Benevolent sentiments and acts he regarded as the only objects of moral approbation, and do the island of Aquetneck, subsequently called nied that prudence, as long as its end was the Rhode island. There a body politic was formed profit of the agent, could be accounted virtuous, on democratic principles, in which no one was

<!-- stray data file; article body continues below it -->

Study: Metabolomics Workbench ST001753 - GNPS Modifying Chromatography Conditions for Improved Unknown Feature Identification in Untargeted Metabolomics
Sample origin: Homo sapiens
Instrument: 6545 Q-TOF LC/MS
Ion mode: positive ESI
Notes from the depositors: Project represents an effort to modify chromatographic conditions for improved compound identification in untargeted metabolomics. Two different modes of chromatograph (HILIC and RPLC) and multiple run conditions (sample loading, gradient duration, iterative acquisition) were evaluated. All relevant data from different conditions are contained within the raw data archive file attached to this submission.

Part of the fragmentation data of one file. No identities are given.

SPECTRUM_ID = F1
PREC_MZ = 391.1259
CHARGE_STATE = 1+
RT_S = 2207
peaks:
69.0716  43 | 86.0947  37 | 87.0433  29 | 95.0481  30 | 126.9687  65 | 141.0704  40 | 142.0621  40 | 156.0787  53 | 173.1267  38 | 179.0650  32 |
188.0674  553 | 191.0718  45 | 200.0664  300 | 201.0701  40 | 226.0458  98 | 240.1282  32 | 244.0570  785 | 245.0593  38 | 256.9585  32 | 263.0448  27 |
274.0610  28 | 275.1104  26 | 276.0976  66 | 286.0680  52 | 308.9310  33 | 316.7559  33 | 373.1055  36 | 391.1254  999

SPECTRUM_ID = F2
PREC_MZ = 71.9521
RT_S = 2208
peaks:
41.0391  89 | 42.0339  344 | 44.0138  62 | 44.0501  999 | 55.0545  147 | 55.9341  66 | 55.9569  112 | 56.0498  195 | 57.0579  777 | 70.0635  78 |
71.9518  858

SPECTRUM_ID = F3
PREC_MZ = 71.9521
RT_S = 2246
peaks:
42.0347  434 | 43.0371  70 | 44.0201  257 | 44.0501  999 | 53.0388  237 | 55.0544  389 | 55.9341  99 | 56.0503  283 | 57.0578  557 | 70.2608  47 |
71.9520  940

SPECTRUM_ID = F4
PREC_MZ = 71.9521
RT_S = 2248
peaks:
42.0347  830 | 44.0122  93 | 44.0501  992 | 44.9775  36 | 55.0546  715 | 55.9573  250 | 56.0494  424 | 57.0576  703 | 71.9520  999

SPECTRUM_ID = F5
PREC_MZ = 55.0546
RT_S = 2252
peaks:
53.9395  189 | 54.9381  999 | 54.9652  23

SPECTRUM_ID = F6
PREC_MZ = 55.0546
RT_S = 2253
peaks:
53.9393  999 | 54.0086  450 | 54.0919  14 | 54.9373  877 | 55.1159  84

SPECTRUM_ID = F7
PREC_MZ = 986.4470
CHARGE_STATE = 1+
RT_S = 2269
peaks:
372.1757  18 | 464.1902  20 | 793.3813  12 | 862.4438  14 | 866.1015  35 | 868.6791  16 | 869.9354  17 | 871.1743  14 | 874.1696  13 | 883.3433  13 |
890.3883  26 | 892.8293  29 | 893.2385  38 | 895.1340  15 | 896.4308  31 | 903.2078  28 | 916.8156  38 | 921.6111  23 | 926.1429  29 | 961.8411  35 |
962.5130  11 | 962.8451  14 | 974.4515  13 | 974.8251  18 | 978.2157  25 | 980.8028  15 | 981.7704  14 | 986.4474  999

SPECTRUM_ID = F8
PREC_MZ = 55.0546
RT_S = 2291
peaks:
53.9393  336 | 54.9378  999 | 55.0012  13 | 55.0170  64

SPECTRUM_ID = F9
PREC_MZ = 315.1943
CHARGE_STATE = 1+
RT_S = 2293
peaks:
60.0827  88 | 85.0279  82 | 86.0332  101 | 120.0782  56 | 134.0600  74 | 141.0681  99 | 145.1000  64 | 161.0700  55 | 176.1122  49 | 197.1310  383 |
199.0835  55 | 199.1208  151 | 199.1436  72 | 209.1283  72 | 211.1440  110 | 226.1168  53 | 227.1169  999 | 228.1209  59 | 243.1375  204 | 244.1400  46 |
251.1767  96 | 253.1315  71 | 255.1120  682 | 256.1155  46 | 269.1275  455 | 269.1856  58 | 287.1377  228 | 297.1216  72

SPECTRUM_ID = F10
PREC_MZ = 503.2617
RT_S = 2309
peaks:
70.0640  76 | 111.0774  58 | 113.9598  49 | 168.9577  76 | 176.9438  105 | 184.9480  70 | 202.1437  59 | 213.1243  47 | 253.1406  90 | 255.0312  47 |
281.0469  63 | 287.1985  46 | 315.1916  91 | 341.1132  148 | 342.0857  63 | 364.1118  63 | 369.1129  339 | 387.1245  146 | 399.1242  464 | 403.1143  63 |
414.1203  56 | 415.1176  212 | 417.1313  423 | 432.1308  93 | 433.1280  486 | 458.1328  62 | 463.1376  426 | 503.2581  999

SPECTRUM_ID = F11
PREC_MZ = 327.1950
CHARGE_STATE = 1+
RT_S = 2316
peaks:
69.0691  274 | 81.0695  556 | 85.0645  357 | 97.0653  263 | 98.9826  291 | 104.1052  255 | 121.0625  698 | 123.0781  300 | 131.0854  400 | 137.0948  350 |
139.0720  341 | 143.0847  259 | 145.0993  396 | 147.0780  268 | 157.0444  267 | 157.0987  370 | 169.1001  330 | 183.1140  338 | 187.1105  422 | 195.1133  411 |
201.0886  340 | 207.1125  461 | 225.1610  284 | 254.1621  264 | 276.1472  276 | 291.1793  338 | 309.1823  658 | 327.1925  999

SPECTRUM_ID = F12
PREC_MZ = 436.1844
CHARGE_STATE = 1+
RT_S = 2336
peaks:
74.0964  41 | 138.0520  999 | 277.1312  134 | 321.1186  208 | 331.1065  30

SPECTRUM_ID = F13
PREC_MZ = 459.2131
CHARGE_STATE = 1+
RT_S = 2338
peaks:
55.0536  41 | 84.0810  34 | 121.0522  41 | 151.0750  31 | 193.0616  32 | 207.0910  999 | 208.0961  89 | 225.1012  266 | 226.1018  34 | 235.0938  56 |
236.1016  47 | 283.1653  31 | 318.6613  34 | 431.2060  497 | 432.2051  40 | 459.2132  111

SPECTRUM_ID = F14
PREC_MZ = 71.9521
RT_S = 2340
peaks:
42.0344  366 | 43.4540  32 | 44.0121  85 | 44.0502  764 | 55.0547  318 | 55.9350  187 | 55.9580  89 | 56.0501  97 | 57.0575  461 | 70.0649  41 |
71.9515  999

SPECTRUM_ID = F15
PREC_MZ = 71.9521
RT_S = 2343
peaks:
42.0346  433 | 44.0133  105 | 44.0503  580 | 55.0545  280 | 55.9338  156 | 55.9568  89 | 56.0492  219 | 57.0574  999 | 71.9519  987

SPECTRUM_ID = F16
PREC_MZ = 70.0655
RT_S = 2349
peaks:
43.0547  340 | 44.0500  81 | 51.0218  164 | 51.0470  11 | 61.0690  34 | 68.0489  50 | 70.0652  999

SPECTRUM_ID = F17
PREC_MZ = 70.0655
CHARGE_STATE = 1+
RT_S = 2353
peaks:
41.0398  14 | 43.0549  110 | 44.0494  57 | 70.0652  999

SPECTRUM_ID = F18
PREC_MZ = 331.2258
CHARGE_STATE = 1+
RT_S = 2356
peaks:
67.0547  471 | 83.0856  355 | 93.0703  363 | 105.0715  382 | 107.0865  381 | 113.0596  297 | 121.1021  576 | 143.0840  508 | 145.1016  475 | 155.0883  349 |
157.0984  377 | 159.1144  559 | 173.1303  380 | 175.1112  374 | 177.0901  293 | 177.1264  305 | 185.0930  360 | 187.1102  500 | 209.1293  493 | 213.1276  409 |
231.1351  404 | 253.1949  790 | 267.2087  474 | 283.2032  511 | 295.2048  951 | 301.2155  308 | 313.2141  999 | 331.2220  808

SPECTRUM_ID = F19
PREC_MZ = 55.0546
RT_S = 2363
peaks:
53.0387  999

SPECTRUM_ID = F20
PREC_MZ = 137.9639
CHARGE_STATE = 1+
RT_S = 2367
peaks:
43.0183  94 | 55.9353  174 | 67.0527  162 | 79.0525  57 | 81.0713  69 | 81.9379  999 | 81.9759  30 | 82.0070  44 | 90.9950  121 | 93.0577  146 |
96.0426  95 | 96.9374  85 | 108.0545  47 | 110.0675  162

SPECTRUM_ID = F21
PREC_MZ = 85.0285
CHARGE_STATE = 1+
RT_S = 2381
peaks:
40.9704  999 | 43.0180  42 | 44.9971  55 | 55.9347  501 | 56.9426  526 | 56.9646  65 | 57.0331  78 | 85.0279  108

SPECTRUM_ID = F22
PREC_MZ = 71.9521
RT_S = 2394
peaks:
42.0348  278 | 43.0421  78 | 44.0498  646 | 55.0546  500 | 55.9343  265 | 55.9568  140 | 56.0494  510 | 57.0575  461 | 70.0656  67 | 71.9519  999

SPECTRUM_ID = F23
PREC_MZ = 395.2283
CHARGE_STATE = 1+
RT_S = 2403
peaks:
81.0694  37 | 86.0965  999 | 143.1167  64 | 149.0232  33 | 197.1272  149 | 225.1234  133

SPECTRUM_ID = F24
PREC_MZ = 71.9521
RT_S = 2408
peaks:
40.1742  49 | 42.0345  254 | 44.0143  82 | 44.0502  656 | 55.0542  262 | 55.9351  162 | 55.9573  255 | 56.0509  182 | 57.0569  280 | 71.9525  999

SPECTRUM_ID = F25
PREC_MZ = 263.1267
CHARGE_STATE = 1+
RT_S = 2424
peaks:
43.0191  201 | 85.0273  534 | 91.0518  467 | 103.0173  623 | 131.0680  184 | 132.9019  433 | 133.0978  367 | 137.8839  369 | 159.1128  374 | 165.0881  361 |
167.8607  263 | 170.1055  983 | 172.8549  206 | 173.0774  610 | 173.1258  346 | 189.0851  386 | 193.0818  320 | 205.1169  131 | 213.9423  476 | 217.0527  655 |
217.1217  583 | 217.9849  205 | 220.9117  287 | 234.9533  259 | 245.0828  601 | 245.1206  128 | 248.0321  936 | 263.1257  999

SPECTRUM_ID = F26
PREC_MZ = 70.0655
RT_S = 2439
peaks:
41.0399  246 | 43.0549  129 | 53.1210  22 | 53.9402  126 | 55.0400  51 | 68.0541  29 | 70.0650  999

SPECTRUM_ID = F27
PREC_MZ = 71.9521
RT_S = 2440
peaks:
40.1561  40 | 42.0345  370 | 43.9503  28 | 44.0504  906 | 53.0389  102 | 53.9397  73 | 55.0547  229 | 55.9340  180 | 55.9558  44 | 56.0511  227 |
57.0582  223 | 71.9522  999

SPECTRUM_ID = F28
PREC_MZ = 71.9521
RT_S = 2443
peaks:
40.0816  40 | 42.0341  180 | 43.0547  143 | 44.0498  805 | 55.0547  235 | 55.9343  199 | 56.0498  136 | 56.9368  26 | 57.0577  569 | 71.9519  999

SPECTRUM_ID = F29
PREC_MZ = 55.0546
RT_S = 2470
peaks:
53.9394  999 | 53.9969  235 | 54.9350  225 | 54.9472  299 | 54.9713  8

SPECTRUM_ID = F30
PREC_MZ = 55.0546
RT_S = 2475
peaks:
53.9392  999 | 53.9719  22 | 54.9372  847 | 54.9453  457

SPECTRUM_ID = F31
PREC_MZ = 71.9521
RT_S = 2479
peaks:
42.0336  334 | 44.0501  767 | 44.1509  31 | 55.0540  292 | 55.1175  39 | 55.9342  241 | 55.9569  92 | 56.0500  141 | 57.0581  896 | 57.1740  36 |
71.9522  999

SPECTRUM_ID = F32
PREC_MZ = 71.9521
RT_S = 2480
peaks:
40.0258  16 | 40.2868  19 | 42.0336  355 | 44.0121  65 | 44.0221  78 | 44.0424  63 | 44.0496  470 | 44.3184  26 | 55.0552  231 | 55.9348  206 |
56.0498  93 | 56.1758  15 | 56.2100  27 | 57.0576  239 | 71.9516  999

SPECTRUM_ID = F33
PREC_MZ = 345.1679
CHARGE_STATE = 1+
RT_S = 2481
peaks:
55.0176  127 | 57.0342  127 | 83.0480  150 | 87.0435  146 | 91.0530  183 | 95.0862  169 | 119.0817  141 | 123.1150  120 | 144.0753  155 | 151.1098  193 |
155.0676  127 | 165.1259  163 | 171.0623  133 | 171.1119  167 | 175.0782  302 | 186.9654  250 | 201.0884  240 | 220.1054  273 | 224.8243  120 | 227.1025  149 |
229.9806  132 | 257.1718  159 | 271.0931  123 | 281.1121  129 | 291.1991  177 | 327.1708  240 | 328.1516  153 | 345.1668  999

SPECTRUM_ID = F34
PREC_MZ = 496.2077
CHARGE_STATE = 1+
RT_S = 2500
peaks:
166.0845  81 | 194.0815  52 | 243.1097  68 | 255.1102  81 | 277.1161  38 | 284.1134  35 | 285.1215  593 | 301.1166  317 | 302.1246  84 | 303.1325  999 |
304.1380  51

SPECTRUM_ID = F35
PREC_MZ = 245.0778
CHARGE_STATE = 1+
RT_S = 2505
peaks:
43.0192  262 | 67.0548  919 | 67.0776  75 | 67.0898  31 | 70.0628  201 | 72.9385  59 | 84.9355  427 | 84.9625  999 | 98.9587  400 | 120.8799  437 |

HUTCHINSON, ANNE, the founder of the to be “accounted a delinquent for doctrine." Antinomian party in the New England colo. The church in Boston, from which she had been nies, died in Westchester co., N. Y., in Aug. excommunicated, vainly sent a deputation of 1643. She was the daughter of a Lincolnshire “four men of a lovely and winning spirit" to clergyman. In England she was interested in the island with the hope of reclaiming her. no preaching but that of John Cotton and her After the death of her husband in 1642, she brother-in-law John Wheelwright, and it was removed with her surviving family into the her desire to enjoy the ministry of the former territory of the Dutch, probably from apprewhich induced her to follow him to New Eng. hensions that Rhode island might not be a safe land. She arrived in Boston with her husband, place of refuge from the encroachments of MasSept. 18, 1634, was admitted a member of the sachusetts. The precise locality where she Boston church, Nov. 2, and rapidly acquired settled has been a matter of dispute, but accord. esteem and influence. She instituted meetings ing to the latest authorities it was near Hell of the women of the church to discuss sermons Gate, Westchester co., N. Y. The Indians and and doctrines, in which, with a ready wit, bold the Dutch were then at war, and in an invasion spirit, and imposing familiarity with Scripture, of the settlement by the former her house was she gave prominence to peculiar speculations attacked and set on fire, and herself and all which even on her voyage had attracted the her family, excepting one child who was carried attention and caused the displeasure of her fel. captive, perished either by the flames or by the low passengers. Such were the tenets that the weapons of the savages. person of the Holy Spirit dwells in every be- HUTCHINSON, John, a Puritan colonel in liever, and that the inward revelations of the the parliamentary service during the civil war Spirit, the conscious judgments of the mind, are in England, born in Nottinghamshire in 1617, of paramount authority. She had been two died in Sandown castle, Kent, Sept. 11, 1664. years in the country before the strife between He was a man of family and of good education, her supporters and her opponents broke out and was married at Richmond, July 3, 1638, to into public action. Among her partisans were Lucy, daughter of Sir Allen Apsley, governor the young governor Vane, Cotton, Wheelwright, of the tower of London, with whom he subseand the whole Boston church with the excep- quently settled on his estate at Owthorpe. tion of 5 members, one of whom was the asso- Being of a religious turn of mind, he devoted ciate pastor Wilson, while the country clergy much time to the study of divinity, from which and churches were generally united against her. his attention was soon diverted by the serions Wilson was censured by the church for a speech political questions which agitated the kingdom. which he delivered on the subject in a meeting A careful investigation of the matters at issue of magistrates and elders. Soon after (1637) between the king and the parliament satisfied Wheelwright was censured by the general court him of the justico of the latter's cause, and for a sermon in maintenance of his opinions after the commencement of the civil war he dewhich was pronounced seditious, but the gov- clared for the parliament and was appointed ernor protected him, and the Boston church governor of Nottingham castle, which he held petitioned against the proceeding. “The dis- until the close of the war. He afterward reppute,” says Bancroft, "infused its spirit into resented Nottingham in parliament, and, as a every thing; it interfered with the levy of member of the high court of judiciary appointtroops for the Pequot war; it influenced the ed for the trial of the king, concurred in the respect shown to the magistrates, the distribu- sentence pronounced on him, having first “adtion of town lots, the assessment of rates; and dressed himself to God by prayer." The subat last the continued existence of the two op- sequent course of Oromwell, however, met with posing parties was considered inconsistent with the disapproval of Hutchinson, who was one of the public peace.” The peculiar tenets of Mrs. the few honest and consistent republicans among Hutchinson were among the 82 opinions con- the public men of England. At the restoration demned as erroneous by the ecclesiastical synod he was comprehended in the general act of amat Newtown, Aug. 30, 1637; and in November nesty, but was subsequently arrested on a susshe was summoned before the general court, picion of treasonable conspiracy, and after a and after a trial of two days was sentenced with detention of 10 months in the tower was resome of her associates to banishment from the moved to Sandown castle, where he died of an territory of Massachusetts, but was allowed to aguish fever brought on by confinement in a remain during the winter at a private house in damp cell.-LUCY APSLEY, wife of the precedRoxbury. It was her first intention to remove ing, born in the tower of London, of which her to the banks of the Piscataqua, but changing father was at the time governor, Feb. 9, 1620, her plan she joined the larger number of her died in the latter part of the 17th century. She friends, who, led by John Clarke and William survived her husband many years, and left a Coddington, had been welcomed by Roger Wil- memoir of him, dictated by affectionate admiliams to his vicinity, and had obtained through ration of her subject, and valuable as a record his influence from the chief of the Narragansetts of events, and as presenting many striking por